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Grain Comments: 12-29-2023

Good morning.

Most markets again quiet overnight as we’ve reached the final trading session of 2023. Corn futures are trading 1-2 cents lower, soybean futures are about a penny lower, and the Chicago wheat market is up a penny. Not much is going on in the outside markets either, as crude oil futures are up 30-40 cents, the stock market is unchanged, and the US$ index is down 7 points. What action there is today will likely be position squaring, as traders close the books on 2023 and look ahead to what might be in store for 2024.

German shipping company Hapag-Lloyd announced overnight that they still would not be sending vessels through the Red Sea, as tensions remain high in the area. Maersk, as of Thursday, had resumed sending most of its ships through the waterway.

This morning’s weekly export sales report is expected to show decent tonnages again for corn and soybeans; corn estimates range from 600k-1.4 mil mt’s; soybeans 800k-1.9 mil mt’s; and wheat ranges from 200k-600k mt’s.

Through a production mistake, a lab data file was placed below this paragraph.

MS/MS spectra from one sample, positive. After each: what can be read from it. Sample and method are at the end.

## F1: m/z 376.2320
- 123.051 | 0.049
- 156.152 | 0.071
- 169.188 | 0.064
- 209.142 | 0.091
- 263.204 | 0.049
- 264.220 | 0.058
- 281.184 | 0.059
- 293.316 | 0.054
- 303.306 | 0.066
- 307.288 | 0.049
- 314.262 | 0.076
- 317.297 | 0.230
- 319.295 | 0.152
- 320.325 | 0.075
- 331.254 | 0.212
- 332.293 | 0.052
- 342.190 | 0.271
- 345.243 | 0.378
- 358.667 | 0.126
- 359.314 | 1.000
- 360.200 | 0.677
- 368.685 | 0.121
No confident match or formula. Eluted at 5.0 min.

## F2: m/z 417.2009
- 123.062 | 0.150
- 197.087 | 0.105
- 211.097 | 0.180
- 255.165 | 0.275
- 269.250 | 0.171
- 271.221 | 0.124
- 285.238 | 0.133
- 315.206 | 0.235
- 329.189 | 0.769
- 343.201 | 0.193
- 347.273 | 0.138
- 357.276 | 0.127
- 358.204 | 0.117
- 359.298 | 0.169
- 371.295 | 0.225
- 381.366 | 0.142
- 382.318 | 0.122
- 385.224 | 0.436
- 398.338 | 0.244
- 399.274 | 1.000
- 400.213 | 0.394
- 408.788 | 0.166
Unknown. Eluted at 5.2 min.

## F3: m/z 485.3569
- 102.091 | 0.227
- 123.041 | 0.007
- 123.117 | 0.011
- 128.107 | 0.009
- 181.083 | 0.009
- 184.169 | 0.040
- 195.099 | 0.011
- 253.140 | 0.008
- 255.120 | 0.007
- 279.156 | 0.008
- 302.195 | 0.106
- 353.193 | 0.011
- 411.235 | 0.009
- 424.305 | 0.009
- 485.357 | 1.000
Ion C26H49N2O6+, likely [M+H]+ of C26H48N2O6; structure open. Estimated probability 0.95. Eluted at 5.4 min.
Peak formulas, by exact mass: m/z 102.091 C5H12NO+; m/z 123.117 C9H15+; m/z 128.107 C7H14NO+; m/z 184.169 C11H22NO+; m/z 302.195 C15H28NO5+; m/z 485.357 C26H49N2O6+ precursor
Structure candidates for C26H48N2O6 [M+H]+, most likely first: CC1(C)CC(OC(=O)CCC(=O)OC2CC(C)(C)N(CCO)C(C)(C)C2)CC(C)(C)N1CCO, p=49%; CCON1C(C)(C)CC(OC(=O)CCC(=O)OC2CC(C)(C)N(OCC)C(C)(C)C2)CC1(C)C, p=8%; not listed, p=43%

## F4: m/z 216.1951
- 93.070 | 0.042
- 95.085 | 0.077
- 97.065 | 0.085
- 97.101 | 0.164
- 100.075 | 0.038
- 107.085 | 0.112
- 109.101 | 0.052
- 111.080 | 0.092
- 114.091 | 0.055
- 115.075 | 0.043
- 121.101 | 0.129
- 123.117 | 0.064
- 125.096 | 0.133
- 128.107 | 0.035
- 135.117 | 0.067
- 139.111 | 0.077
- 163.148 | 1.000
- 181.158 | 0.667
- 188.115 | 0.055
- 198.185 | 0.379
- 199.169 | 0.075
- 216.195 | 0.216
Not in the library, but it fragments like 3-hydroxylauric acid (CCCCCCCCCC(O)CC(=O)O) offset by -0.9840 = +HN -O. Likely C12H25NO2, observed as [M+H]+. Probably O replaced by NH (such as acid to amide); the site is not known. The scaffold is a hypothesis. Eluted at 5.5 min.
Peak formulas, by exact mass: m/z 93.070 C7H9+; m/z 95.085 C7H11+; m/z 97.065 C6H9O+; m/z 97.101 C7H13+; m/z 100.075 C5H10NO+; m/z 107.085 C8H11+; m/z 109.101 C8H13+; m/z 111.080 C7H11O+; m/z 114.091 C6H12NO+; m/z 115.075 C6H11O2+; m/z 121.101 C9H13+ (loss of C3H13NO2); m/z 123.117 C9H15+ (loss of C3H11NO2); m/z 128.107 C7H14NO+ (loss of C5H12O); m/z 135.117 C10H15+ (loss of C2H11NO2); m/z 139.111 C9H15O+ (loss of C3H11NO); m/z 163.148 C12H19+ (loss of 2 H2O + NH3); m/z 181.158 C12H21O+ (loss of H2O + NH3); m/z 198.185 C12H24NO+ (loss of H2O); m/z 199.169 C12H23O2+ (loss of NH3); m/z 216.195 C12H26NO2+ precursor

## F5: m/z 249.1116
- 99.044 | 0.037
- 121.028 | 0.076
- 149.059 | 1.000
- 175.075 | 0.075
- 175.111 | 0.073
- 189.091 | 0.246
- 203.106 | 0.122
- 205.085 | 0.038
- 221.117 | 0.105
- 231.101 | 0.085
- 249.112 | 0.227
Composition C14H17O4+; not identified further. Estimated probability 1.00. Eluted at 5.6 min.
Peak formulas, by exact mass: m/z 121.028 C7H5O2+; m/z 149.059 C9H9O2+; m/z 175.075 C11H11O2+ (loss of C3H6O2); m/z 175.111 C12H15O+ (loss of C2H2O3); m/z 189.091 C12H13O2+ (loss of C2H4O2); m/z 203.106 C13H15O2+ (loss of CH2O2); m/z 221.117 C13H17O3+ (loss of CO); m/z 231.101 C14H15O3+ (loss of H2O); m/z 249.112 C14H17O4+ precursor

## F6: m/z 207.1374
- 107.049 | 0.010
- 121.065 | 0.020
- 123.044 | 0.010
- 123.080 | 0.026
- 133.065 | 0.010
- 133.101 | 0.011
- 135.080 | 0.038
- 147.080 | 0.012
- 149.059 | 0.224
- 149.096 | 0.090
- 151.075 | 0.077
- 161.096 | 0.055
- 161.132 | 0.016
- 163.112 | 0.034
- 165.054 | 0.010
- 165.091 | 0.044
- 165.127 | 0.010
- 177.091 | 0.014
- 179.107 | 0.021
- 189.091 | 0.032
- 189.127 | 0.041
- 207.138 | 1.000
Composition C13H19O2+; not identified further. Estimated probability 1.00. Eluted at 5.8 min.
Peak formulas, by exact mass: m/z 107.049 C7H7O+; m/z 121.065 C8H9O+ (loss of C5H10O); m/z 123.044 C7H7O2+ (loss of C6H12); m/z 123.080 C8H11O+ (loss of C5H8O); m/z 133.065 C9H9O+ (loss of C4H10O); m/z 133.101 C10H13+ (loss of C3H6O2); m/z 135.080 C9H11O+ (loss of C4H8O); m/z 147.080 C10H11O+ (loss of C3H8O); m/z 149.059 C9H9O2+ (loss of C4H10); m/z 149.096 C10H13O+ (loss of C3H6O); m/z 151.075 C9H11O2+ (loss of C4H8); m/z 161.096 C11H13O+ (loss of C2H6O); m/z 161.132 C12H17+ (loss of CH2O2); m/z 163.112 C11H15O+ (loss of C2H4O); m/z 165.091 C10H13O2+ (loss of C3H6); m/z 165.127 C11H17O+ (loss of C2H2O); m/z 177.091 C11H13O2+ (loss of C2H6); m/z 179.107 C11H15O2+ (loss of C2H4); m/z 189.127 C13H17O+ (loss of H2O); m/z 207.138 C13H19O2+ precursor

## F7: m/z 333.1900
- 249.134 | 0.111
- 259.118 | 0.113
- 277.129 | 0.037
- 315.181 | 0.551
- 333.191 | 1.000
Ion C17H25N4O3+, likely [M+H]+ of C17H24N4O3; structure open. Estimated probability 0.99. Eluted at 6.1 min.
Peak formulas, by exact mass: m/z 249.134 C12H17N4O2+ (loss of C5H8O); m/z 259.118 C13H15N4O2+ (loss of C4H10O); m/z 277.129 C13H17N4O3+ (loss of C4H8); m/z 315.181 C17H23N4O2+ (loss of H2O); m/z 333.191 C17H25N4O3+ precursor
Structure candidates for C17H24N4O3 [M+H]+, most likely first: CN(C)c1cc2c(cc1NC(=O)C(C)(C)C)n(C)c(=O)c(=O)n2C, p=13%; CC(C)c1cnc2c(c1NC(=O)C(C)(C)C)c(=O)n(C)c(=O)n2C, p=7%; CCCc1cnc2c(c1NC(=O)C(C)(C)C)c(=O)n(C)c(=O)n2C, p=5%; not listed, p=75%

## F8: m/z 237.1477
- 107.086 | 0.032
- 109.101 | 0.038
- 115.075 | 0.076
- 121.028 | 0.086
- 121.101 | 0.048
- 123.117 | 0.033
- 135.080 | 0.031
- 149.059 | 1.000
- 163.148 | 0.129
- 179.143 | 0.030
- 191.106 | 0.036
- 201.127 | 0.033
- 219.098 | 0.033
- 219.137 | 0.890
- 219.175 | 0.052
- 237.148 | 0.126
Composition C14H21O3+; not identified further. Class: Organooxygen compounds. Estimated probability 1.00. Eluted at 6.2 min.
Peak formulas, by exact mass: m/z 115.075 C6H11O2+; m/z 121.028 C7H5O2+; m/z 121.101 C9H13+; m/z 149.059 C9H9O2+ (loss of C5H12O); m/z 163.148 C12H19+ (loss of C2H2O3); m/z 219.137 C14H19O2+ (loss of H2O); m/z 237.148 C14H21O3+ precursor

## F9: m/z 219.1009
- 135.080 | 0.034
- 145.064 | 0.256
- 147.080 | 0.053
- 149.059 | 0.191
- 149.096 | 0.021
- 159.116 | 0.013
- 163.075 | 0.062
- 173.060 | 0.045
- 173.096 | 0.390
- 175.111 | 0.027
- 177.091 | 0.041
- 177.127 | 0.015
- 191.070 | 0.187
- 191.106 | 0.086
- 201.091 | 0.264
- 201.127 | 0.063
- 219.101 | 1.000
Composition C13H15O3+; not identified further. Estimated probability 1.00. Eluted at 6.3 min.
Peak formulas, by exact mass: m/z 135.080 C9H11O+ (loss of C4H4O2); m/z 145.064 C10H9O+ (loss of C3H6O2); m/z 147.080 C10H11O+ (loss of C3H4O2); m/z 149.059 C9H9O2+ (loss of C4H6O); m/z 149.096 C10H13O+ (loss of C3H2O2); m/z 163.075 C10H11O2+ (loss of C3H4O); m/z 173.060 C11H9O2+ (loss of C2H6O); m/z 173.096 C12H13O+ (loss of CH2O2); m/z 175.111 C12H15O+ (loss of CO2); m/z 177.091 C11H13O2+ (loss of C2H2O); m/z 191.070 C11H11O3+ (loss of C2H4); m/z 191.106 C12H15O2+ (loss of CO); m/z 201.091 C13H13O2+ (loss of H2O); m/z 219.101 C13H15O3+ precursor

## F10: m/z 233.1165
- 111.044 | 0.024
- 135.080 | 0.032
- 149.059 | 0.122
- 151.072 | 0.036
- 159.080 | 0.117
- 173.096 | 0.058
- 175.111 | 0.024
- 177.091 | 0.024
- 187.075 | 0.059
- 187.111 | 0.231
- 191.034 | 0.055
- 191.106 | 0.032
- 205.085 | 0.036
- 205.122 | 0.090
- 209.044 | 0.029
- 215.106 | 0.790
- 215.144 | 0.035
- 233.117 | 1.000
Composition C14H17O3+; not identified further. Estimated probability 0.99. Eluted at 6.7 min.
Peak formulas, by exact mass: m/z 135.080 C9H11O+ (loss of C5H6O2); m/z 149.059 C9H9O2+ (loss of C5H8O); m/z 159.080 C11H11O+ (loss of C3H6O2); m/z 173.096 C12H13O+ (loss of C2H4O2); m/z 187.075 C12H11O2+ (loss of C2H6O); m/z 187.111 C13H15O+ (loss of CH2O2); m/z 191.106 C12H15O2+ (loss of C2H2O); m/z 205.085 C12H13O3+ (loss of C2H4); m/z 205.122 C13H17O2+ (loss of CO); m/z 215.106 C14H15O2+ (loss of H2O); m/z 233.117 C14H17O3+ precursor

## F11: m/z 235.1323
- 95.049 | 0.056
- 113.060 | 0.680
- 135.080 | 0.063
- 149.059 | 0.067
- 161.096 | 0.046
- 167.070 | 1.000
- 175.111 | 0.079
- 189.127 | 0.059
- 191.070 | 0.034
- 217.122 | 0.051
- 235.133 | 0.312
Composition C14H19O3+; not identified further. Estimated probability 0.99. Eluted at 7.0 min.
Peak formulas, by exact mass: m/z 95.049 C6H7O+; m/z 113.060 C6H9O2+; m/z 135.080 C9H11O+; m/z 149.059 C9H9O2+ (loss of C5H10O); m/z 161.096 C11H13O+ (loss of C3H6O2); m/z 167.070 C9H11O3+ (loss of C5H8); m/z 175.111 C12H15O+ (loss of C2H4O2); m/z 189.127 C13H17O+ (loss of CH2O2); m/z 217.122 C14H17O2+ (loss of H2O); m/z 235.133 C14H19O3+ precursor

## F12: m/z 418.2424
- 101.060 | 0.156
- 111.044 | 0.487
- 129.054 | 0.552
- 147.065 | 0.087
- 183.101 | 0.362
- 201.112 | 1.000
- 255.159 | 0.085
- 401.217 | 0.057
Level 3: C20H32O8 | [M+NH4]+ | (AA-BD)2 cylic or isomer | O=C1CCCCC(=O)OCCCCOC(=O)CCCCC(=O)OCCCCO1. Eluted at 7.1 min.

Overnight weather forecasts have added additional moisture totals for Brazil next week, as confidence in the coming forecast grows. The models remain in agreement that heat/dryness return in the 10-day period.

Also overnight, the Buenos Aires Grain Exchange released its weekly crop progress update, which showed soybeans in the g/ex category increased to 40% vs 37% last week. Fair went from 60% to 57% and poor was unchanged at 3%. Planting progress reached 78.6% vs 69% last week. Corn g/ex was up 1% to 38%, while like the beans, the fair category decreased 1% to 61%.

There are no Brazilian futures markets today.

Otherwise, fresh fundamental input overnight is lacking. Volume remains subdued and there is a general lack of working orders on either side of the market.

Cash markets will hopefully again start showing signs of life after the first of the year. For the most part, farmers have closed the bin doors and need some sort of incentive (whether it be flat price or basis) to spur additional sales.

Corn futures remain range bound, with March between 4.70 and 4.85. New crop Dec 24 futures are between 5.05 and 5.20 and also have been range bound. Producer is waiting for another push on South American crop decline, and end user is waiting for confirmation that the worst-case scenario has been avoided.

Soybean futures also spent most of last month’s range bound, trading between 13.00 and 13.30. Confirmation of South America’s crop size is needed to provide price direction into Spring.

Wheat futures likely have the strongest fundamental story based on global balance sheets.

Have a great weekend!

 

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